Friday, January 8, 2016

Milkman on Temptation Bundling

I recently listened to a podcast on temptation bundling, featuring the work of Katherine Milkman (Wharton)

Temptation bundling is explained here and here by Katherine Milkman, who (I believe) coined the term.

In short, temptation bundling is putting something you want to do together with something you should do. 

Temptation bundling can make both activities more enjoyable --- you feel better about the want activity because you also accomplished a should activity, and the should activity is less difficult because it is married with a want activity. For example, temptation bundling is what I have been doing with podcast listening; I only listen to podcasts (want) when I workout (should).

Below are a few temptation bundles that might work for professors:

  • Drinking caffeinated drinks only while researching;
  • Listening to your favorite music only while grading; and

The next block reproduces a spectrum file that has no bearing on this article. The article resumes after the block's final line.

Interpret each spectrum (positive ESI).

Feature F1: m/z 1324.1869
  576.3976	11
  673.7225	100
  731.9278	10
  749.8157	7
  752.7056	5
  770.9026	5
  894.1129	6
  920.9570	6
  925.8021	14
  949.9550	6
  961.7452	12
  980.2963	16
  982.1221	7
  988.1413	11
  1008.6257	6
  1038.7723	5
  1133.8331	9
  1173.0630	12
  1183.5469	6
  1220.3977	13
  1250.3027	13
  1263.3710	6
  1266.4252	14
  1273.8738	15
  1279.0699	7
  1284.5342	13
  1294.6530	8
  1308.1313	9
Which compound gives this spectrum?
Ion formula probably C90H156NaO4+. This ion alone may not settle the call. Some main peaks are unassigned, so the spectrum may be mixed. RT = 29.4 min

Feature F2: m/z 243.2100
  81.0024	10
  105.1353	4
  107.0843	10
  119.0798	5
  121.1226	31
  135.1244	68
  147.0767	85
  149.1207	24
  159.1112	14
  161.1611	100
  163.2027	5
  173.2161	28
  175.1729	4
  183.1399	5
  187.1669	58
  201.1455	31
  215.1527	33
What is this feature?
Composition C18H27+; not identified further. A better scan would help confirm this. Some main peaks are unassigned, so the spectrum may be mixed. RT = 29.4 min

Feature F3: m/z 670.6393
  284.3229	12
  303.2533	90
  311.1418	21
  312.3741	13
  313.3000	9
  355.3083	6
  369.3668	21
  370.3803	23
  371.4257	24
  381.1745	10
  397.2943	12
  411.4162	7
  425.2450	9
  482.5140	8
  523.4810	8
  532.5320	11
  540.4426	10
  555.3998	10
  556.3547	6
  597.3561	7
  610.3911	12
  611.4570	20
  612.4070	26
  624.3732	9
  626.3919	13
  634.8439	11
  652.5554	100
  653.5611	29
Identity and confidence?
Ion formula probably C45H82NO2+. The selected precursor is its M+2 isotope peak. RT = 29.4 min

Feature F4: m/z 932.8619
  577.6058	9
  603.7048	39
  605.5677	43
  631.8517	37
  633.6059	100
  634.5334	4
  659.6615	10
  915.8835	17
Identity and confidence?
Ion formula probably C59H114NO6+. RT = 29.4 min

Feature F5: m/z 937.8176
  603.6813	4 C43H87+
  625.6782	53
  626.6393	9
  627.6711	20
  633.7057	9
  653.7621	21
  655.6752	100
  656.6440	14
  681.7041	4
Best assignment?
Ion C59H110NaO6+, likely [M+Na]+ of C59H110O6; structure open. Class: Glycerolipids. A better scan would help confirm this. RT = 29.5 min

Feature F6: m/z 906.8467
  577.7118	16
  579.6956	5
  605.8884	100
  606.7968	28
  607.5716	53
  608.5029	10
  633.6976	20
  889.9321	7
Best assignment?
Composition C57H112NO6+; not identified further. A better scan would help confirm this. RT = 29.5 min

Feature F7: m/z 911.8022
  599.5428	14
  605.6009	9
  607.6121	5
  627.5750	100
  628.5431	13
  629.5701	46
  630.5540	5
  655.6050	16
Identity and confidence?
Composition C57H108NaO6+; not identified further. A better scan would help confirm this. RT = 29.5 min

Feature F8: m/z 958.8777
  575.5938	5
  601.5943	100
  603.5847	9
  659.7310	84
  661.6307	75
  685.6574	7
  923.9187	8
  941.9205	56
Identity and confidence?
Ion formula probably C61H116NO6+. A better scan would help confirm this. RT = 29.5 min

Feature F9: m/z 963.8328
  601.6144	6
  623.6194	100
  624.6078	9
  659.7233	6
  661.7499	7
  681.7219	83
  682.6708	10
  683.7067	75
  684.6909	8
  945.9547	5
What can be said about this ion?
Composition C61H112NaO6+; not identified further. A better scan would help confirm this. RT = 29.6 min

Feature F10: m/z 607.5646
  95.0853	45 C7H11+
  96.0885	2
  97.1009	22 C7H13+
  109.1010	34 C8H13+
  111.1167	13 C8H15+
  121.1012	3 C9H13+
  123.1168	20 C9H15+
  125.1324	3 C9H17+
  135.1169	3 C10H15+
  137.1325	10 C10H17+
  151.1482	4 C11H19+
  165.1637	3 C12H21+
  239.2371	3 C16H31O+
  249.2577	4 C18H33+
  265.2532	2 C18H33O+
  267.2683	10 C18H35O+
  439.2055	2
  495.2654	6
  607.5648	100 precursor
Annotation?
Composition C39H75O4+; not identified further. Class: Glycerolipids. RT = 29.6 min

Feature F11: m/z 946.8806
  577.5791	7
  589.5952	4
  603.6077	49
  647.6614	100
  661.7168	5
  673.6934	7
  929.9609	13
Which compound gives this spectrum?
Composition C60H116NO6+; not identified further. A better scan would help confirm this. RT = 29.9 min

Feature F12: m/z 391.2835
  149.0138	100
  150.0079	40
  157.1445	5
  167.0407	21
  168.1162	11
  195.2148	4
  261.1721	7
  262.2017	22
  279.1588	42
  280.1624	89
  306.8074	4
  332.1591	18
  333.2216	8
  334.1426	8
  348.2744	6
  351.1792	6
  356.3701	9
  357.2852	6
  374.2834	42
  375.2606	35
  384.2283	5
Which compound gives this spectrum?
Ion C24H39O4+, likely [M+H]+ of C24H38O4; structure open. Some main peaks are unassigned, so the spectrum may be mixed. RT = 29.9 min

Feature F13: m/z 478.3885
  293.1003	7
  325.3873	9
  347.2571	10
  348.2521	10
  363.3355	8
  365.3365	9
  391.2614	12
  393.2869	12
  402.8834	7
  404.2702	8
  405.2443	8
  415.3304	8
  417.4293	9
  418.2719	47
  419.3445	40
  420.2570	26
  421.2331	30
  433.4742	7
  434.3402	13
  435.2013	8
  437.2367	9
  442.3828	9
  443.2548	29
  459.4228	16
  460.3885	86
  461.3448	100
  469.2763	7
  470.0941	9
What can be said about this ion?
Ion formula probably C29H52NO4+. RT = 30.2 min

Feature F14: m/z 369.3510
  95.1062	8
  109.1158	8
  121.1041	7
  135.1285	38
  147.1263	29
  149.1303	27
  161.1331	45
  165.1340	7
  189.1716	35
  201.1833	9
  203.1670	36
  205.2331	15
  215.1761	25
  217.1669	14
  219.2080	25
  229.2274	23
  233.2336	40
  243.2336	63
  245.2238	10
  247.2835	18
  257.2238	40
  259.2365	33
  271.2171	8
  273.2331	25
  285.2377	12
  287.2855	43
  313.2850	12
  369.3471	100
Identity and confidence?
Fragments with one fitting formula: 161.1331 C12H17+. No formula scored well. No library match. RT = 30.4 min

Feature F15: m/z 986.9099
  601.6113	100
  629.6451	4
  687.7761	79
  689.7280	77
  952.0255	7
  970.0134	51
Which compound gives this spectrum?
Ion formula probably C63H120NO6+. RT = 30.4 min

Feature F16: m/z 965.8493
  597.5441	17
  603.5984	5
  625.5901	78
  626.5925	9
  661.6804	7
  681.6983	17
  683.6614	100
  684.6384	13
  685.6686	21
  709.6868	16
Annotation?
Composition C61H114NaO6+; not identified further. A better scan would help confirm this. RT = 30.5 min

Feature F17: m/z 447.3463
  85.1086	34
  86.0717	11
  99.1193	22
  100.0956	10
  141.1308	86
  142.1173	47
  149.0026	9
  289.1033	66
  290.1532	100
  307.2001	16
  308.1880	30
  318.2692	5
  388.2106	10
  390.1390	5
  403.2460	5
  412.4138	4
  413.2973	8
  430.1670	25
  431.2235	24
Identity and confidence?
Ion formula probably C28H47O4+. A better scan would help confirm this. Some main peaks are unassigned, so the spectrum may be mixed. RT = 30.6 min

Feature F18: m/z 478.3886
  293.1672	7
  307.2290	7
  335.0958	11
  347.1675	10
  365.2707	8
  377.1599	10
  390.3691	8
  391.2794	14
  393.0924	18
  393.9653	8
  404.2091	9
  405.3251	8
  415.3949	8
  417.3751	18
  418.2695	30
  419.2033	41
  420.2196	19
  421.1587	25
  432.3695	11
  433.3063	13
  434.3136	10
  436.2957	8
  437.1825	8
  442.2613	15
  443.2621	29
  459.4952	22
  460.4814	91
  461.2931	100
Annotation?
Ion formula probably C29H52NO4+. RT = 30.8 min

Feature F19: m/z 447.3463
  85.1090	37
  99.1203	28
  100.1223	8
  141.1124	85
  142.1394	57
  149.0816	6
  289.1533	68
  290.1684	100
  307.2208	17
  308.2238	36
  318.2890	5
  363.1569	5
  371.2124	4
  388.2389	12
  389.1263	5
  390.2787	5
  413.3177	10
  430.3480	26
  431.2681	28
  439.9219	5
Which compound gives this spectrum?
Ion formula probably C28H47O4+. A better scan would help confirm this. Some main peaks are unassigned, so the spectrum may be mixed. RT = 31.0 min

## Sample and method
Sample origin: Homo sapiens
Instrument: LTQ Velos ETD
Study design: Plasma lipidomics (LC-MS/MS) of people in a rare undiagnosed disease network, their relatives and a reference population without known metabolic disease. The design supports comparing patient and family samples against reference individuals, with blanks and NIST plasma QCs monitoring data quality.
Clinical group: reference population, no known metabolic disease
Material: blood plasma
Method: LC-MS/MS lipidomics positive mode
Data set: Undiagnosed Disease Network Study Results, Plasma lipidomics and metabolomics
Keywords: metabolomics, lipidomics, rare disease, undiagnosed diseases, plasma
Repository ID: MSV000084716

• Eating chocolate only when in faculty meetings.

Behavioral Economics, Haskell Murray, Psychology, Web/Tech | Permalink


Watch out for classical conditioning in the other direction: it would be tragic to develop an aversion to chocolate.

Posted by: Scott Killingsworth | Jan 8, 2016 7:30:21 AM

Heh. I've done this for years - I can only watch my fave television shows if I simultaneously do situps. But if I limited chocolate to faculty meetings, I'd eliminate one of my major food groups.

Posted by: Ann Lipton | Jan 8, 2016 9:53:00 AM

Good point, Scott; maybe you should pair the "should activity" with something you enjoy, but would ultimately like to give up or limit. For me, soft drinks are like this. If only having soft drinks in faculty meetings made me dislike soft drinks, that would be a great win. And even if it did not, only having them in faculty meetings would still drastically limit my soft drink consumption.

Posted by: Haskell Murray | Jan 8, 2016 10:20:24 AM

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